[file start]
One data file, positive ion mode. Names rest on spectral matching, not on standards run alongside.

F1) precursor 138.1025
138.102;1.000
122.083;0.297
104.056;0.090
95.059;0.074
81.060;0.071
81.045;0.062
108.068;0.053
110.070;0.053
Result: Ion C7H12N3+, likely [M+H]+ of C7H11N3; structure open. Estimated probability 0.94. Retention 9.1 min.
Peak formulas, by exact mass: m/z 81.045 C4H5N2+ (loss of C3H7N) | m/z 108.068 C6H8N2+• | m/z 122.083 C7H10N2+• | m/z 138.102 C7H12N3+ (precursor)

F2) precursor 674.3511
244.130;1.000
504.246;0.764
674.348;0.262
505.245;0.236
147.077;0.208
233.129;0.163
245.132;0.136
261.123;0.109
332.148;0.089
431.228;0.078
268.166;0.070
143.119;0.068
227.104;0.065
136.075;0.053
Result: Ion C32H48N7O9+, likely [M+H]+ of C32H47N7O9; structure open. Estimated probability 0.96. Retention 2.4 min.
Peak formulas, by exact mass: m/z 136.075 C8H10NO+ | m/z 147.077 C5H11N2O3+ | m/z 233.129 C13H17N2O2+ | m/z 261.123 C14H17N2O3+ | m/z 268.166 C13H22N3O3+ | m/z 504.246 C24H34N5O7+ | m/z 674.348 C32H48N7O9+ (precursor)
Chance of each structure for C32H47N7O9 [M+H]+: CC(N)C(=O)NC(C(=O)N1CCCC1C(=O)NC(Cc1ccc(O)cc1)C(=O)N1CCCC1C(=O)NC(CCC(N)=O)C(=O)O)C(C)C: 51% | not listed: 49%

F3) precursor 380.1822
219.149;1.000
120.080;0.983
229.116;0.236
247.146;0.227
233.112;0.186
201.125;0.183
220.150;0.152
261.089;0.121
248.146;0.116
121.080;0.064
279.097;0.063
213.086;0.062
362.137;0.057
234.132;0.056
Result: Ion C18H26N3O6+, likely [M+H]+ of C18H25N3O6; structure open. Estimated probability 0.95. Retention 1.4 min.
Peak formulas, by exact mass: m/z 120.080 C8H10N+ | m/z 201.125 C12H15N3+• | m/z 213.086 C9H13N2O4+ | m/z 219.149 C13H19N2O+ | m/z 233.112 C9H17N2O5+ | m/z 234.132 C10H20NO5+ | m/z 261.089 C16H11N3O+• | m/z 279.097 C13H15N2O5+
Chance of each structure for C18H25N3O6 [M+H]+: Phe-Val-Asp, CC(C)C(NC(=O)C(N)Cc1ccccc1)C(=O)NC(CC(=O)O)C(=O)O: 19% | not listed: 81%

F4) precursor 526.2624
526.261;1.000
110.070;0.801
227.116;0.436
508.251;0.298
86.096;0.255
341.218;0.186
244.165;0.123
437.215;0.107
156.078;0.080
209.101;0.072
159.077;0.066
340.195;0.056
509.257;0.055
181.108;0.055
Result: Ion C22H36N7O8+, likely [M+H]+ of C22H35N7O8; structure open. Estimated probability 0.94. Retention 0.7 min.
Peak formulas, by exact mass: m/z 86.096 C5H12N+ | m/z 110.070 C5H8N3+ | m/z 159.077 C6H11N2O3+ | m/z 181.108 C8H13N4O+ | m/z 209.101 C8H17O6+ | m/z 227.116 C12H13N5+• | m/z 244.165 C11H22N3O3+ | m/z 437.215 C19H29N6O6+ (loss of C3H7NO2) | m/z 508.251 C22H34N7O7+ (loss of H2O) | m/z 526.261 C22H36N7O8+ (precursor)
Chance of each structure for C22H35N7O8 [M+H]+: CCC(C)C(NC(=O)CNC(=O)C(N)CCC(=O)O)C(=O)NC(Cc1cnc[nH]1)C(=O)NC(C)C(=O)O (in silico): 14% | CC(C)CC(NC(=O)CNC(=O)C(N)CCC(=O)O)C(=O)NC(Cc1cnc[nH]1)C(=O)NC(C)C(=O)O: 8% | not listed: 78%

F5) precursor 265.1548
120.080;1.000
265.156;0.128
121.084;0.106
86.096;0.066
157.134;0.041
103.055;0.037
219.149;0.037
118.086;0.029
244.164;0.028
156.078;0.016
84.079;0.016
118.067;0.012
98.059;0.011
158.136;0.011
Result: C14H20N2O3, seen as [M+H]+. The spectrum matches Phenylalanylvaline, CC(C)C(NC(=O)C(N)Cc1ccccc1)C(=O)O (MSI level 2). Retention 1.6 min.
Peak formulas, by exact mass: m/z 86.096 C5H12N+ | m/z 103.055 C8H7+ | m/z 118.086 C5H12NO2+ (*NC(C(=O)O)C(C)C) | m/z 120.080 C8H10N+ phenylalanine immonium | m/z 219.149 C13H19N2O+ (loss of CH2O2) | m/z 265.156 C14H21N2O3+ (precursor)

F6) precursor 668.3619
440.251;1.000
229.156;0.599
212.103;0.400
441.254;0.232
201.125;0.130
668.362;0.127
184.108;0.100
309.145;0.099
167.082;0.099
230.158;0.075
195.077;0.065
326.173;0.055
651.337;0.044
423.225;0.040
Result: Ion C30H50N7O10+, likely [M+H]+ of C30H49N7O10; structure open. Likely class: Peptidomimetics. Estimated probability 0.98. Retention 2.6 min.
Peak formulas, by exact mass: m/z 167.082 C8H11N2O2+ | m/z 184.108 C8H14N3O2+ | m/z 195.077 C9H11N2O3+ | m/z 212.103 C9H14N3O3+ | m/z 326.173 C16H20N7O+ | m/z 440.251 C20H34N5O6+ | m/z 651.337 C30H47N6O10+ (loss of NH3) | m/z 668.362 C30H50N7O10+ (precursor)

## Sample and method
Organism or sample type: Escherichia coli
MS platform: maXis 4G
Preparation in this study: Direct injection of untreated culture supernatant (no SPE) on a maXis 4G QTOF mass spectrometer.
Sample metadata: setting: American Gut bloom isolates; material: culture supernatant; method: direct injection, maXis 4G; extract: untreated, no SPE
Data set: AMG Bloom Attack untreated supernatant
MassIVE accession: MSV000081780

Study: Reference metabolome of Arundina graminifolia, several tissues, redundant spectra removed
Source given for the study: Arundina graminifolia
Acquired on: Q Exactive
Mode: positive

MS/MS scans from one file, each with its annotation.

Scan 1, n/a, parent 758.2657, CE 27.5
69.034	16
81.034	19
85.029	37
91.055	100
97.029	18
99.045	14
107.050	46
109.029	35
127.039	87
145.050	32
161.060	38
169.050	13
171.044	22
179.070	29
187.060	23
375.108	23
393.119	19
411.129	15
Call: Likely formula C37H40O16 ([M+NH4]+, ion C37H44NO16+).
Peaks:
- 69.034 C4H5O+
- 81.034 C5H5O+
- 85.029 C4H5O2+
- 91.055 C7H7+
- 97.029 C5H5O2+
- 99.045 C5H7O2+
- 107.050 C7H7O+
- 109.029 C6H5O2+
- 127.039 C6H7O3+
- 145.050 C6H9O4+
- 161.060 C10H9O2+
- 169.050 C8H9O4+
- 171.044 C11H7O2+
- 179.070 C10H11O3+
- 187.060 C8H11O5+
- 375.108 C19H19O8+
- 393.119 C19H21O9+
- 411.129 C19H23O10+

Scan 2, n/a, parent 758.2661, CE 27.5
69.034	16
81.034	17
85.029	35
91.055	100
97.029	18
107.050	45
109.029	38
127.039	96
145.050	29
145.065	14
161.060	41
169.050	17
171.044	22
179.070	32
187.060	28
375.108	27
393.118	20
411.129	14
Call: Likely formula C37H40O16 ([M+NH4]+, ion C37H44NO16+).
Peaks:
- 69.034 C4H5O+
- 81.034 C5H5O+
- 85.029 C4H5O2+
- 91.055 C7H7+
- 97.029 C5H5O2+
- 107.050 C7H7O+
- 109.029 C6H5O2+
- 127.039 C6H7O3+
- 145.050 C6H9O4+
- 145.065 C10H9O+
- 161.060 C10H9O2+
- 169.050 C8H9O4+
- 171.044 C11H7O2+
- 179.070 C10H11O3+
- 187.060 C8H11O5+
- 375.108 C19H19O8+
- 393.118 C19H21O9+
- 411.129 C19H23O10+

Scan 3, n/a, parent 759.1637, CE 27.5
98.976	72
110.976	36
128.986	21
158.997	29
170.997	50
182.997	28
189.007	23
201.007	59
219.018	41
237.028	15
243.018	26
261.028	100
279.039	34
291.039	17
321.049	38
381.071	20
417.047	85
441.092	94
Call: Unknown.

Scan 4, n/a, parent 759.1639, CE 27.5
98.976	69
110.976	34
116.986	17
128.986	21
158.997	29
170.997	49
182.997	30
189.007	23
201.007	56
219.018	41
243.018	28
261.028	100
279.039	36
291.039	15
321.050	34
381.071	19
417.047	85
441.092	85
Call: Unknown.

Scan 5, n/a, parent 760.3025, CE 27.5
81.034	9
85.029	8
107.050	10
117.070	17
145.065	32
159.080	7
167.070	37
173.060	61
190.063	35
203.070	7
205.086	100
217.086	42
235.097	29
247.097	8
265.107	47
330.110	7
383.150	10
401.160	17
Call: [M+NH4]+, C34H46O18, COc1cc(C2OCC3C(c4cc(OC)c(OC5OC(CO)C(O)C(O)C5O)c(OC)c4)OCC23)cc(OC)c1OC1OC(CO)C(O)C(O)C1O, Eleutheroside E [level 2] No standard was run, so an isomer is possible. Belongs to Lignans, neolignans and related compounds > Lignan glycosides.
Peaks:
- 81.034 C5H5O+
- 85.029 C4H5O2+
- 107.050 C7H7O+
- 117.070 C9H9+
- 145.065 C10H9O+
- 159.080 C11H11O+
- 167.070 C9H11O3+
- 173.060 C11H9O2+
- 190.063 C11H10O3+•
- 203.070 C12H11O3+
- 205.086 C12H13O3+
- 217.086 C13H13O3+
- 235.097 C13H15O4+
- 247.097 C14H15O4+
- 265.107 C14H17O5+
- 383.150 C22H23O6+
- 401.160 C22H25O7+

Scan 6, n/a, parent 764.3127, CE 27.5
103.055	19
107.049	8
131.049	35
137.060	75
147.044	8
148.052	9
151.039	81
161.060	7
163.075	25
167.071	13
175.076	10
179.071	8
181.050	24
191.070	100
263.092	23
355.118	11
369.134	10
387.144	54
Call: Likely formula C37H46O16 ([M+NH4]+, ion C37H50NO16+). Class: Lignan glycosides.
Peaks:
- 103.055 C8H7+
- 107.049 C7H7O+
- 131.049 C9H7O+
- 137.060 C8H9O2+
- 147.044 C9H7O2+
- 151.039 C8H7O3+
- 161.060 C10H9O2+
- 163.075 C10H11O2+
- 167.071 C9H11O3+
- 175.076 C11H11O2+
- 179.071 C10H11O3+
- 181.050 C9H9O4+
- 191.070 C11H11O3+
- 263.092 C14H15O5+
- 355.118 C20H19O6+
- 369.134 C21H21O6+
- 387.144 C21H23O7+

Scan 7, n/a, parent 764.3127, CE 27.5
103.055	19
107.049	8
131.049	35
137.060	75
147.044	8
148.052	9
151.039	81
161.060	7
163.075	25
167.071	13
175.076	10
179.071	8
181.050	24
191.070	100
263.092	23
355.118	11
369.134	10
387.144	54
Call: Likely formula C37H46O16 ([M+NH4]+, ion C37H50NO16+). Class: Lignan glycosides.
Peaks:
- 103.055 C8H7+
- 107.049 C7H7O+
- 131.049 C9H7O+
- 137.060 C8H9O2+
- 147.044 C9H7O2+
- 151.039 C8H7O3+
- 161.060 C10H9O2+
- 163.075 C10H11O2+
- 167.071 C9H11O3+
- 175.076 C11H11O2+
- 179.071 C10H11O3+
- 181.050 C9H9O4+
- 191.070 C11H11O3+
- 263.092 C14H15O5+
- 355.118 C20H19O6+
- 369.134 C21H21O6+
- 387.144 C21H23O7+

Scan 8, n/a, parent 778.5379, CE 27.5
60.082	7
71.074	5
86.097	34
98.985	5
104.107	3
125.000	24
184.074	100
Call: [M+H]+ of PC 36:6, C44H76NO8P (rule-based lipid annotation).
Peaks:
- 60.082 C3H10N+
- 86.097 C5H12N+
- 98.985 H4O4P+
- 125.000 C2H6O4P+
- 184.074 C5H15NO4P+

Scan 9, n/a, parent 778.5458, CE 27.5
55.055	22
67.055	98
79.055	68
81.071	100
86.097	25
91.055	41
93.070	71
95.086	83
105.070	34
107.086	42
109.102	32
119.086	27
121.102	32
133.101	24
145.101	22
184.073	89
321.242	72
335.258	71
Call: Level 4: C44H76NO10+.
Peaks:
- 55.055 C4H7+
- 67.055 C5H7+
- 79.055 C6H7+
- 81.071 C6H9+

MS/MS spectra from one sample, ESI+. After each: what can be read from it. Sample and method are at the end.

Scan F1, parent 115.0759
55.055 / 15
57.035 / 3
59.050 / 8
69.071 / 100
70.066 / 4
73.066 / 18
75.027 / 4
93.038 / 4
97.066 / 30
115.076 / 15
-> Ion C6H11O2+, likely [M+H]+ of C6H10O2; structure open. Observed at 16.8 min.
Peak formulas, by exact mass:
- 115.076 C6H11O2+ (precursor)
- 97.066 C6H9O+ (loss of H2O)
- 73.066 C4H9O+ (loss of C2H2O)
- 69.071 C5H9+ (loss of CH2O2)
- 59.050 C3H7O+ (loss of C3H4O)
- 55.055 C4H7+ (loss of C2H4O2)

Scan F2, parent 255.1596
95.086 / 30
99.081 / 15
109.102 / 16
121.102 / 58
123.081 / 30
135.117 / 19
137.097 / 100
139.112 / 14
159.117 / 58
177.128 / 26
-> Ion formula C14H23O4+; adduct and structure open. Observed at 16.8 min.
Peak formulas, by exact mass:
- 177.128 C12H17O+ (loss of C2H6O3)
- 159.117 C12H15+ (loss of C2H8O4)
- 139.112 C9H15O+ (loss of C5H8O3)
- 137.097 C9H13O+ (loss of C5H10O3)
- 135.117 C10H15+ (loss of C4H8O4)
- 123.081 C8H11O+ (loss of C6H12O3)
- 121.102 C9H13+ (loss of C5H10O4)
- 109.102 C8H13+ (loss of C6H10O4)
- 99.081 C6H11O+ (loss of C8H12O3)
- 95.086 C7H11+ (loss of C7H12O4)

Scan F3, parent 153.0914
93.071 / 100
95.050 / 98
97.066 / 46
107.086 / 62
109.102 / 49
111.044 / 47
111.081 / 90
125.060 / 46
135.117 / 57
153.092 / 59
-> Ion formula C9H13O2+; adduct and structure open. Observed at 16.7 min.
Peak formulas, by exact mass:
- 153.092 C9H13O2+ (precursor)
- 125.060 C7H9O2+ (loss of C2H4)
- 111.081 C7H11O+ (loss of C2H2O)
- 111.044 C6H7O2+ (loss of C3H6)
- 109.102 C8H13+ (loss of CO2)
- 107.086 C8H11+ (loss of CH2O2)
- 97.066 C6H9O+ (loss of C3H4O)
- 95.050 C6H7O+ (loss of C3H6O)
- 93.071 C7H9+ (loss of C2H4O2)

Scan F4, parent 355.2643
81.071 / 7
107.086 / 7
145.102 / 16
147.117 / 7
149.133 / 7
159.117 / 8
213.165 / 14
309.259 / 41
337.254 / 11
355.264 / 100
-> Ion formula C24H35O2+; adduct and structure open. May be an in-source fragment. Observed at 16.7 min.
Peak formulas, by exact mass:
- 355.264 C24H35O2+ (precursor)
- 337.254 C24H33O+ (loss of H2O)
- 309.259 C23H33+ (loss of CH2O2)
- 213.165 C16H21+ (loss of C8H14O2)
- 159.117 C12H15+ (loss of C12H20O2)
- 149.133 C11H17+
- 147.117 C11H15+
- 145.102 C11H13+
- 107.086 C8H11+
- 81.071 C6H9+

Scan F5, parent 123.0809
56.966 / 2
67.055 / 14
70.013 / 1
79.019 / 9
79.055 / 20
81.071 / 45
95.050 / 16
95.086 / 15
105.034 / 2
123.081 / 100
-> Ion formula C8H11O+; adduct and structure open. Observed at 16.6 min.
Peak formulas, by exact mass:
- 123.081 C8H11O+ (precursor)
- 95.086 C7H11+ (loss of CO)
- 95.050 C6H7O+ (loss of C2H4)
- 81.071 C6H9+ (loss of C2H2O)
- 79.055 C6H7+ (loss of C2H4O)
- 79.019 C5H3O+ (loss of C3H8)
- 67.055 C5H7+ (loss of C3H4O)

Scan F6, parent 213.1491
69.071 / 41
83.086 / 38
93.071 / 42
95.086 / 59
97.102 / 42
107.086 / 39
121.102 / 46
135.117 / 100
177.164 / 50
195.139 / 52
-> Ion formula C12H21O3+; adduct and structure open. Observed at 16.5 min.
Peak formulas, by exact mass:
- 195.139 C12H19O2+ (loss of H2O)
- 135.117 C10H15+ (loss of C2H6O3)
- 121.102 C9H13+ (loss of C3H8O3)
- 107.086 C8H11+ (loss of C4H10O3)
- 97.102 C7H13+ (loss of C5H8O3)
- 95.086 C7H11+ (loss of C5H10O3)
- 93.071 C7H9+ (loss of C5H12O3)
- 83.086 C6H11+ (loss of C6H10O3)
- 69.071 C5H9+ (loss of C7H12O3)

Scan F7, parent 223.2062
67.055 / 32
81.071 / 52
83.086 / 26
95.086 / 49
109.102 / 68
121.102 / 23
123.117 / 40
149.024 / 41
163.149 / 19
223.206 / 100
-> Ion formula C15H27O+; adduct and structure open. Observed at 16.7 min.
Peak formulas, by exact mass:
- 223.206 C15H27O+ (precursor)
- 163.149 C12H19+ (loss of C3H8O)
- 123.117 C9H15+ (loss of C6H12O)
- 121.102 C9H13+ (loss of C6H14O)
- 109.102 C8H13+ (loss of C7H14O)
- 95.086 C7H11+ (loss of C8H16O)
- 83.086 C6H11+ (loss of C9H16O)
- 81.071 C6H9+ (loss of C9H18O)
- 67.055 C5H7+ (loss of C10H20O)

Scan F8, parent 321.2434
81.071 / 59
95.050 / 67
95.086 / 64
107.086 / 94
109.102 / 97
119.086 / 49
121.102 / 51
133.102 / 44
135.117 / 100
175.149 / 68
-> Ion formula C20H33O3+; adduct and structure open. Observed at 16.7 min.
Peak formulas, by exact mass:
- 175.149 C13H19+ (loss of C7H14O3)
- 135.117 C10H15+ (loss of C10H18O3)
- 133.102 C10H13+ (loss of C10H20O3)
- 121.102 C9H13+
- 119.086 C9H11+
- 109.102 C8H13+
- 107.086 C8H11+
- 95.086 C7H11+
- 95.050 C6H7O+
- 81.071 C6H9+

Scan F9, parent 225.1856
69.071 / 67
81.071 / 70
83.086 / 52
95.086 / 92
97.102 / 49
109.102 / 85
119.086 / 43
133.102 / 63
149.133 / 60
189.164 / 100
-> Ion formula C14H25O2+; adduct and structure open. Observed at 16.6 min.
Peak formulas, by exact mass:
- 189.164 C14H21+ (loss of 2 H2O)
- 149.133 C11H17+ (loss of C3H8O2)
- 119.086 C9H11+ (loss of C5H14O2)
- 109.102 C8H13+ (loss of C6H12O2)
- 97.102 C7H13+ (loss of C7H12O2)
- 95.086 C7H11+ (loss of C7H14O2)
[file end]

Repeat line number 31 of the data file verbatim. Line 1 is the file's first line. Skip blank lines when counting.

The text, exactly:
F3) precursor 380.1822